Looking towards Mount Budawang, Budawang National Park. Photo: Lucas Boyd

Budawang National Park supports a wide variety of trees and plants, so budding naturalists will find much of interest here. The eastern slopes of the range contain tall eucalypt forests, temperate rainforest, and several threatened species. There are Budawang ash and pinkwoods as well.

  • Long Gully picnic area Long Gully picnic area is a comfortable spot to settle down for the day beside scenic Yadboro River, with nearby swimming and day walks for the experienced hiker.
  • Mount Budawang trail A challenging yet rewarding walk, cutting through several environments; from grassy woodland to montane forest, and finishing at the summit for scenic views.

Old stock routes

Mount Budawang trail, Budawang National Park. Photo: Lucas Boyd

Once European settlers arrived, early exploration of the area concentrated on finding routes across the rugged escarpment country to link the tablelands and coast. Many of the ancient Aboriginal pathways became an important part of the early bridle trail network used for movement of stock. One of these was Wog Wog track, which was used to move cattle from Braidwood to the coast.

Rare plant refuge

A critically endangered Budawangs wallaby grass plant. Photo: Keith McDougall © DPE

High up, on the summits of Mount Budawang and Currockbilly Mountain, you'll find the last refuge of the critically endangered Budawang wallaby grass. This rare plant doesn't grow anywhere else in the world, and has been declared an Asset of Intergenerational Significance, giving it extra legal protections. With such a small population remaining in the wild, this threatened grass species is at risk from catastrophic fire events and, in particular, human disturbance. Help us secure this native species for future generations by cleaning your walking shoes before you visit to avoid introducing invasive weeds and pathogens like deadly Phytophthora cinnamomi, and stay on tracks to avoid trampling seedlings, damaging exposed roots and fragile soils.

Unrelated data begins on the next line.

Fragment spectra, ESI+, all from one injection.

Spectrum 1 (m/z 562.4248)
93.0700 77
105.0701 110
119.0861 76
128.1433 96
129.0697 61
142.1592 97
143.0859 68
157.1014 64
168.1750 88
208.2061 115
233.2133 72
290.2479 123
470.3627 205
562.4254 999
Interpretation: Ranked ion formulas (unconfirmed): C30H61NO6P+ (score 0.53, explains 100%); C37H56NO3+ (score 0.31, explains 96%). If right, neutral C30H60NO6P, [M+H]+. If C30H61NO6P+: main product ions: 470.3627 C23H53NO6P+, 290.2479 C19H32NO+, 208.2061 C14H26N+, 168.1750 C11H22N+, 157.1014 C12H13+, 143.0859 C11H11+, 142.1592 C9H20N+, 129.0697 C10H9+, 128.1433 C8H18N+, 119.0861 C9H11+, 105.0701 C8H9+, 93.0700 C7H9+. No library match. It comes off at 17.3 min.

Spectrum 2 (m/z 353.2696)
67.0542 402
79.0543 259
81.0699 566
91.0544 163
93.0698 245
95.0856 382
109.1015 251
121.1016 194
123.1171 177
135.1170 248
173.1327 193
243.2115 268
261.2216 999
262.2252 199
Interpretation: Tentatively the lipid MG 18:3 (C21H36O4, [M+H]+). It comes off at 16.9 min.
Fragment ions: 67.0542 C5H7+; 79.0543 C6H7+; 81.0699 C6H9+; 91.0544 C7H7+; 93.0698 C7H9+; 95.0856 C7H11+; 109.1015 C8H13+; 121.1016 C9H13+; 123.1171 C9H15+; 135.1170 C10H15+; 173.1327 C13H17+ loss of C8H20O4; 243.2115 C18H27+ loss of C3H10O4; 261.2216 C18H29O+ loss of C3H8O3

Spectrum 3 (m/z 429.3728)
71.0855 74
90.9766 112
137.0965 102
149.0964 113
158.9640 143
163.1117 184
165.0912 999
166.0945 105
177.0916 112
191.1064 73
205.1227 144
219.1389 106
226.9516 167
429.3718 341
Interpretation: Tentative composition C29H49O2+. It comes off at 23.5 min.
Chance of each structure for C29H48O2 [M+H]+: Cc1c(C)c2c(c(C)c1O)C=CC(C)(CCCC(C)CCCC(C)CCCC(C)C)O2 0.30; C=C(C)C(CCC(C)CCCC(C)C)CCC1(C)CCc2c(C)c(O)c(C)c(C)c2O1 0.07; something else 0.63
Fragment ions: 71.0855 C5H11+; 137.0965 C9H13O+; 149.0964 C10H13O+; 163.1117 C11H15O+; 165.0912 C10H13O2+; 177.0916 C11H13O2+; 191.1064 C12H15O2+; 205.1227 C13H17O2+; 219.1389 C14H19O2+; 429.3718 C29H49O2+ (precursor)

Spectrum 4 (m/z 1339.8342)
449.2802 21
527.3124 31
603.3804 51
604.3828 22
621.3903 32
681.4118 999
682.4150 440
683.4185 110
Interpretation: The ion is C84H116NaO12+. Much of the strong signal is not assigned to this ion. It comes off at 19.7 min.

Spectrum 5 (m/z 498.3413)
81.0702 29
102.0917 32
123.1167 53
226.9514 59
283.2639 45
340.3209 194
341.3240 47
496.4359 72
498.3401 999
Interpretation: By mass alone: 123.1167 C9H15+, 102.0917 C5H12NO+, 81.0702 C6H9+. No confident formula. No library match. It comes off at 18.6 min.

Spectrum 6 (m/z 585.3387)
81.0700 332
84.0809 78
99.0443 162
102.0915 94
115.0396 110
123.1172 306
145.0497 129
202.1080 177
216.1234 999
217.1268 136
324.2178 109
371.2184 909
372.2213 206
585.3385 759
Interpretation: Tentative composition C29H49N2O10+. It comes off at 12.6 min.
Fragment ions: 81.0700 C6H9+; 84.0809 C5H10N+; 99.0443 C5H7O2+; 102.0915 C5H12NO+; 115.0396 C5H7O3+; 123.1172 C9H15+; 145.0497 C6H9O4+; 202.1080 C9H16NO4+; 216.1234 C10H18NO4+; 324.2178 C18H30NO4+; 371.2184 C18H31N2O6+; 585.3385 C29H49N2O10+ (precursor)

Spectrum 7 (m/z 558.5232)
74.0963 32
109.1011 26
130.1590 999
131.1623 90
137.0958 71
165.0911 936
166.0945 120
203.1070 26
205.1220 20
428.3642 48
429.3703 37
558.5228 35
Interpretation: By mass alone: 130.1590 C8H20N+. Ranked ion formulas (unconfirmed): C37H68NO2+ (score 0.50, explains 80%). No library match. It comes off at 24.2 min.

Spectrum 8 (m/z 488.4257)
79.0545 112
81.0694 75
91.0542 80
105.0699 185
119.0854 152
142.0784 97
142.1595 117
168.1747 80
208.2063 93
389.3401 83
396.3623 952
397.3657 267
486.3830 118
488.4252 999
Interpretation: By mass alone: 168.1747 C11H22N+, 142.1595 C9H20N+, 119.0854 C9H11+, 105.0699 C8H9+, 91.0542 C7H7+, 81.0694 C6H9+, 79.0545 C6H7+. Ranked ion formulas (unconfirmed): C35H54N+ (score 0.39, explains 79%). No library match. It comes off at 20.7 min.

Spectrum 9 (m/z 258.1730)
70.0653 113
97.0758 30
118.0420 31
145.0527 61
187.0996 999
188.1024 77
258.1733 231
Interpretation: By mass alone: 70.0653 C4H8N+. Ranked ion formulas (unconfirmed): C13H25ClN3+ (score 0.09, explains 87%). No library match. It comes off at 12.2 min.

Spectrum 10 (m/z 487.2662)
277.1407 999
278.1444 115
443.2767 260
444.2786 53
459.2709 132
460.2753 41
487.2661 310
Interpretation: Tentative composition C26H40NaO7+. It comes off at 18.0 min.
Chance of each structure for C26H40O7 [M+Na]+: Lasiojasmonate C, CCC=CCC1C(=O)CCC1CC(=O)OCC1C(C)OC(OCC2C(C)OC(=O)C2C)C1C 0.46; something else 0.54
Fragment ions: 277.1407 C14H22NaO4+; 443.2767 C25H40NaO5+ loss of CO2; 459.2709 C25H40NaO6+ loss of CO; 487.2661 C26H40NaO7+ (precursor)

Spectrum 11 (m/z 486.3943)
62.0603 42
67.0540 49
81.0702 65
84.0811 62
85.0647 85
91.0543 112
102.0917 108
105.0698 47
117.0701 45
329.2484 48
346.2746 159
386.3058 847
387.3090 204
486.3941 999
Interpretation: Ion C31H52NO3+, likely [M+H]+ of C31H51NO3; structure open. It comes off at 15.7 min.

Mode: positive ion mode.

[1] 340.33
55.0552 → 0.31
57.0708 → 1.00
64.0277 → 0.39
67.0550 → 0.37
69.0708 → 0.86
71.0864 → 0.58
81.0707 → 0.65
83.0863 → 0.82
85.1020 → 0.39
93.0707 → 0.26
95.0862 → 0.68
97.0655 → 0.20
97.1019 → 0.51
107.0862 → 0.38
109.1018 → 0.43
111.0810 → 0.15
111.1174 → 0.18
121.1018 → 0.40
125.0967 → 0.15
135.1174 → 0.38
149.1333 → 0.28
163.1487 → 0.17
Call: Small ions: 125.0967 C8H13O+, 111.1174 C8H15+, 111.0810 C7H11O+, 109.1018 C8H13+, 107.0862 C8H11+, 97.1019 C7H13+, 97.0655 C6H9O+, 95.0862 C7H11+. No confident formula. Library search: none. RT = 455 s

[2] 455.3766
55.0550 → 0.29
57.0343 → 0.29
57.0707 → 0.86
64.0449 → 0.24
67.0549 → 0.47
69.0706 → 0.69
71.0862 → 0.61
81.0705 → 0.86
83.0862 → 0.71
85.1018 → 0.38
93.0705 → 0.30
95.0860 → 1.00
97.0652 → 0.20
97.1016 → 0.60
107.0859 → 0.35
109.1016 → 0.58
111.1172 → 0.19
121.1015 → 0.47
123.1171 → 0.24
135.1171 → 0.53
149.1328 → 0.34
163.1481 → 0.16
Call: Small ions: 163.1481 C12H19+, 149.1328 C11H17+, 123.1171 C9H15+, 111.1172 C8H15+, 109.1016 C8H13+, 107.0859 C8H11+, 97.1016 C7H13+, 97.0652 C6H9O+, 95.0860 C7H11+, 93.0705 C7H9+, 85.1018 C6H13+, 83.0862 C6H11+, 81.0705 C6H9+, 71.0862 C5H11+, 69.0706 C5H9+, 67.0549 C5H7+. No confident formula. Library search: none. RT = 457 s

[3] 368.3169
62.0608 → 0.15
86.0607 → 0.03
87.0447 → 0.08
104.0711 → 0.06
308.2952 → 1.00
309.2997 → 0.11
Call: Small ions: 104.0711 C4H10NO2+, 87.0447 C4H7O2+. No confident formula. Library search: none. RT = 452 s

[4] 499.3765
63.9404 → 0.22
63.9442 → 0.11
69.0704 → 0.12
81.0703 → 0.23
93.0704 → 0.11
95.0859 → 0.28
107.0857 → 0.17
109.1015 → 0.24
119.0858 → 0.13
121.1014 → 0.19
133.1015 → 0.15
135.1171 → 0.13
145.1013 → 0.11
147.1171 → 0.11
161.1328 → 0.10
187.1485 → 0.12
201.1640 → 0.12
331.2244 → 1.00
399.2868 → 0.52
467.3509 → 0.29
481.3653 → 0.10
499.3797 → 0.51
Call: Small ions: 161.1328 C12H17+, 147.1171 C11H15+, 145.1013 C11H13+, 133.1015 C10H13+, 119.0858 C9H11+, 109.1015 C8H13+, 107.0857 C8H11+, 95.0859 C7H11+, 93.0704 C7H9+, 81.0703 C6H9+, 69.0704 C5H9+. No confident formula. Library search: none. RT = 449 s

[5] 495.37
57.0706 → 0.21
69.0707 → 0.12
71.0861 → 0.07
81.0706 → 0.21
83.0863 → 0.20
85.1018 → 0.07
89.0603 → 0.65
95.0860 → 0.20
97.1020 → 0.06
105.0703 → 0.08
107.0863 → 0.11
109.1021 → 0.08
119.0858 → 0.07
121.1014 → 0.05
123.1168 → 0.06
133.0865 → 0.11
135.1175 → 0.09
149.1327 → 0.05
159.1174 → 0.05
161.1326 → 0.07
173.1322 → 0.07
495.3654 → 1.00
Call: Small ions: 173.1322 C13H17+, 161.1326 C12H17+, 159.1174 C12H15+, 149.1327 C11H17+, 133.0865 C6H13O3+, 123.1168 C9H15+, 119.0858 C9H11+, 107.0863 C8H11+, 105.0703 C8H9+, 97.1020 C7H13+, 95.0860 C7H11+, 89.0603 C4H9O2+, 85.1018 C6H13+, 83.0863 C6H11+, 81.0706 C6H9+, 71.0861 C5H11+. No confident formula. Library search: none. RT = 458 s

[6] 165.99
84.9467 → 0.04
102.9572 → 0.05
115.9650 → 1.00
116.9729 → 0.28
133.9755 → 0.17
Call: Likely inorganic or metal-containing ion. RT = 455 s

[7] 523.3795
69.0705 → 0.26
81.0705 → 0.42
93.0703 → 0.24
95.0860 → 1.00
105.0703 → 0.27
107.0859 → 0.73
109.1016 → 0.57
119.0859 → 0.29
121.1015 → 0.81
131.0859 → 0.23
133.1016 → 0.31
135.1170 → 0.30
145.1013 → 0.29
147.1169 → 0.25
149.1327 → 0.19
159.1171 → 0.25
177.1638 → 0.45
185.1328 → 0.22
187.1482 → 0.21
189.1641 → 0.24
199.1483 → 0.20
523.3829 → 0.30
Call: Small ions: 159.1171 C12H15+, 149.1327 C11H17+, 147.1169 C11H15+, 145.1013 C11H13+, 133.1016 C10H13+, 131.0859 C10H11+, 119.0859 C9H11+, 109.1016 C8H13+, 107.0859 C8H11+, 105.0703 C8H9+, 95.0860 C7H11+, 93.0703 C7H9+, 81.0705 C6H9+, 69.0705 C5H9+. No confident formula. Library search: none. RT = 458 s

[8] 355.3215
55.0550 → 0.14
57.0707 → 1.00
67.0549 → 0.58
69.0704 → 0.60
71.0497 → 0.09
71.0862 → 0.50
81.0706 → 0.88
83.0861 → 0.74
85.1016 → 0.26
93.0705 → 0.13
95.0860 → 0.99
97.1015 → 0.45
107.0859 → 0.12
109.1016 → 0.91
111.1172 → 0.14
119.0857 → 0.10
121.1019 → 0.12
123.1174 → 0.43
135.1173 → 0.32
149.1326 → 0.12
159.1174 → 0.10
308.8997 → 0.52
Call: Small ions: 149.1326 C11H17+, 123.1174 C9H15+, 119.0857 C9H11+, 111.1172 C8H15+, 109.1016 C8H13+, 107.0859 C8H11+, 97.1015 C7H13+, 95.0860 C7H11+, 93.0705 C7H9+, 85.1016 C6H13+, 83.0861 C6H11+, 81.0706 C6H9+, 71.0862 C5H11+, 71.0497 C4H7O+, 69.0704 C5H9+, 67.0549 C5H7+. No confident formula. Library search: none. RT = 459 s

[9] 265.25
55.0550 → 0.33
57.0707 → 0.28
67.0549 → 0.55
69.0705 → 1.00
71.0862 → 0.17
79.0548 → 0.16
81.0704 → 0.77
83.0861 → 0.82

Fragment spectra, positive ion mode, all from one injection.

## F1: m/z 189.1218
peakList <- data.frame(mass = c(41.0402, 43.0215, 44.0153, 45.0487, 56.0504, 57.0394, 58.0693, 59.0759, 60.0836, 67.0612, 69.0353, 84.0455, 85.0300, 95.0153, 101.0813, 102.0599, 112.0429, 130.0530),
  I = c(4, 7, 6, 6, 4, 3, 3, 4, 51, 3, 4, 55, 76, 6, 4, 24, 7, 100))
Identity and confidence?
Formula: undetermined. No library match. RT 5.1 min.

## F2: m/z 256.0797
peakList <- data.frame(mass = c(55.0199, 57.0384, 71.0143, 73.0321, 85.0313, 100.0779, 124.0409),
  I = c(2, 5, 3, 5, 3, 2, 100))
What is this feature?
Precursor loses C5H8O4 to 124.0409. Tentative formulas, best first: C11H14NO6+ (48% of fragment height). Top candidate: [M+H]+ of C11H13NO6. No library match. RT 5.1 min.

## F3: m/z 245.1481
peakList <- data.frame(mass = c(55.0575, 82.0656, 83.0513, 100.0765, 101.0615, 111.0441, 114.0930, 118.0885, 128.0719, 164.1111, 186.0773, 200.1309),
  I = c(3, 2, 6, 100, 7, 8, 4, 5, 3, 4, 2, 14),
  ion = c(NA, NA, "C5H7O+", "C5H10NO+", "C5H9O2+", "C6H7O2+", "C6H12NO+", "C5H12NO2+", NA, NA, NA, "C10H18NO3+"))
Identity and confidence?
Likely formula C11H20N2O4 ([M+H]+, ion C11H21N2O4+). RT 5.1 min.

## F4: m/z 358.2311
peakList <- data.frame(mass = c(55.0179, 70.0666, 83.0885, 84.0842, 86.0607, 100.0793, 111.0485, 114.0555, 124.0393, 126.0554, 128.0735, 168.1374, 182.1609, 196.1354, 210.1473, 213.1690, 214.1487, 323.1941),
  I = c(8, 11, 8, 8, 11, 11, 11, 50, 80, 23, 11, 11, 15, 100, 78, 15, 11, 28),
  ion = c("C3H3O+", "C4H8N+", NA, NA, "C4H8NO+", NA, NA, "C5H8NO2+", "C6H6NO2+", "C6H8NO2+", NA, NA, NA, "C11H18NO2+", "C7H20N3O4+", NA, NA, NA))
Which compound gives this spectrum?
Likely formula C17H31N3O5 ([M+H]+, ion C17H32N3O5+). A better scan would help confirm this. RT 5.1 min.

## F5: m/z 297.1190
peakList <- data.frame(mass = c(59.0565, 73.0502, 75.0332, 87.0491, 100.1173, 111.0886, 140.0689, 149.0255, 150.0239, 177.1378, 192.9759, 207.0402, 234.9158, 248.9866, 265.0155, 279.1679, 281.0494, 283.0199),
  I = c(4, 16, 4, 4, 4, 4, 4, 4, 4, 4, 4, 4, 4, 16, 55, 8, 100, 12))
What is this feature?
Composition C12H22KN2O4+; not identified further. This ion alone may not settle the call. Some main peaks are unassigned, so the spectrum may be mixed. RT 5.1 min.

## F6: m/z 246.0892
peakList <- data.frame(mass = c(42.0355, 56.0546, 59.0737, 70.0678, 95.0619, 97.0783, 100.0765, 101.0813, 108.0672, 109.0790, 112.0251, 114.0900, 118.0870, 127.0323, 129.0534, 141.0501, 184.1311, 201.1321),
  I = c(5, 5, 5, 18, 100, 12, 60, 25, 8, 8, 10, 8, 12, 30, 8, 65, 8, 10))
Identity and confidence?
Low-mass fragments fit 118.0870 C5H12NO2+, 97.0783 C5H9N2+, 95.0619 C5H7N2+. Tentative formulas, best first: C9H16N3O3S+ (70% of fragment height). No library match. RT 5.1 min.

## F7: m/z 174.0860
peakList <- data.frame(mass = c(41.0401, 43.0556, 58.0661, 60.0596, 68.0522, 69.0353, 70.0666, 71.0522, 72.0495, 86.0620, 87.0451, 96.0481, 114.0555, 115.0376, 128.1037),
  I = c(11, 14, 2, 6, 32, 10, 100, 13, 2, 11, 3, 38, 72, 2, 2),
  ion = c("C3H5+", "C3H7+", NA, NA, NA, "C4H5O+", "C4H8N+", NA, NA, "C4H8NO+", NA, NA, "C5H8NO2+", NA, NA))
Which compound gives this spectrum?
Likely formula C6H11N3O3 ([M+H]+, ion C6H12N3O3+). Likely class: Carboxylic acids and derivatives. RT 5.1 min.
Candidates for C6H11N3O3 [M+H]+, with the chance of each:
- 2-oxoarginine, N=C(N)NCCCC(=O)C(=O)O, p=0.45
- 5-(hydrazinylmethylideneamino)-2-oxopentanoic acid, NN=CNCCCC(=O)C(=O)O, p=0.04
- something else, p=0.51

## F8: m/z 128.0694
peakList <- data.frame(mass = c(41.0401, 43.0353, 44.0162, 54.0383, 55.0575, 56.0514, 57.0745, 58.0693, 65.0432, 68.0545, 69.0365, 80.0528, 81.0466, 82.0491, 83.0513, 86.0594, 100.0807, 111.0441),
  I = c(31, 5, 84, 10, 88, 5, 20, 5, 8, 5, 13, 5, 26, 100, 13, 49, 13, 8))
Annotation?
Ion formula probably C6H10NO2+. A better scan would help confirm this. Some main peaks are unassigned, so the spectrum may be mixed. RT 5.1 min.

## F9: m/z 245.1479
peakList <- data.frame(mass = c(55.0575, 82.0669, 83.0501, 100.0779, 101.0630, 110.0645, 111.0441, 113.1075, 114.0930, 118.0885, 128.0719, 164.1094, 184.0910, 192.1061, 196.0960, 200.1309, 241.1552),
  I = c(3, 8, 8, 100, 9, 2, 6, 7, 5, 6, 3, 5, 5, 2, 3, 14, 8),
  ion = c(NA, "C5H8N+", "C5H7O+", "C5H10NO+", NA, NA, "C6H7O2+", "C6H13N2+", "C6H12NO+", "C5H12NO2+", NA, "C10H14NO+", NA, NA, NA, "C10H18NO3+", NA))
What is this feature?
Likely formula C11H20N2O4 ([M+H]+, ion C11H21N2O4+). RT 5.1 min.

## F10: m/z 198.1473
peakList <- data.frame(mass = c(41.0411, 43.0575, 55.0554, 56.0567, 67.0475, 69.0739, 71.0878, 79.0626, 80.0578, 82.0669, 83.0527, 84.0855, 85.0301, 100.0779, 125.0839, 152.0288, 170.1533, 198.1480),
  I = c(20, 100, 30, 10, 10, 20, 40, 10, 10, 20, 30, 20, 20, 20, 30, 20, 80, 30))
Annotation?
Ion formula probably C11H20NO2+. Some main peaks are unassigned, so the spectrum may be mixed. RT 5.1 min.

Volcanic foundations

View from Mount Budawang, Budawang National Park. Photo: Lucas Boyd

Southern Budawang Range is formed on Devonian sediments that were uplifted to form the Budawang Synclinorium. Volcanic rock on the slopes slowly transforms into fertile soil that supports the varied ecosystems of tall moist forest and rainforest. The altitude range in the park is more than 800 metres, though two peaks in the park - Mount Budawang and Currockbilly Mountain - rise to over 1,100m above sea level.

  • Mount Budawang trail A challenging yet rewarding walk, cutting through several environments; from grassy woodland to montane forest, and finishing at the summit for scenic views.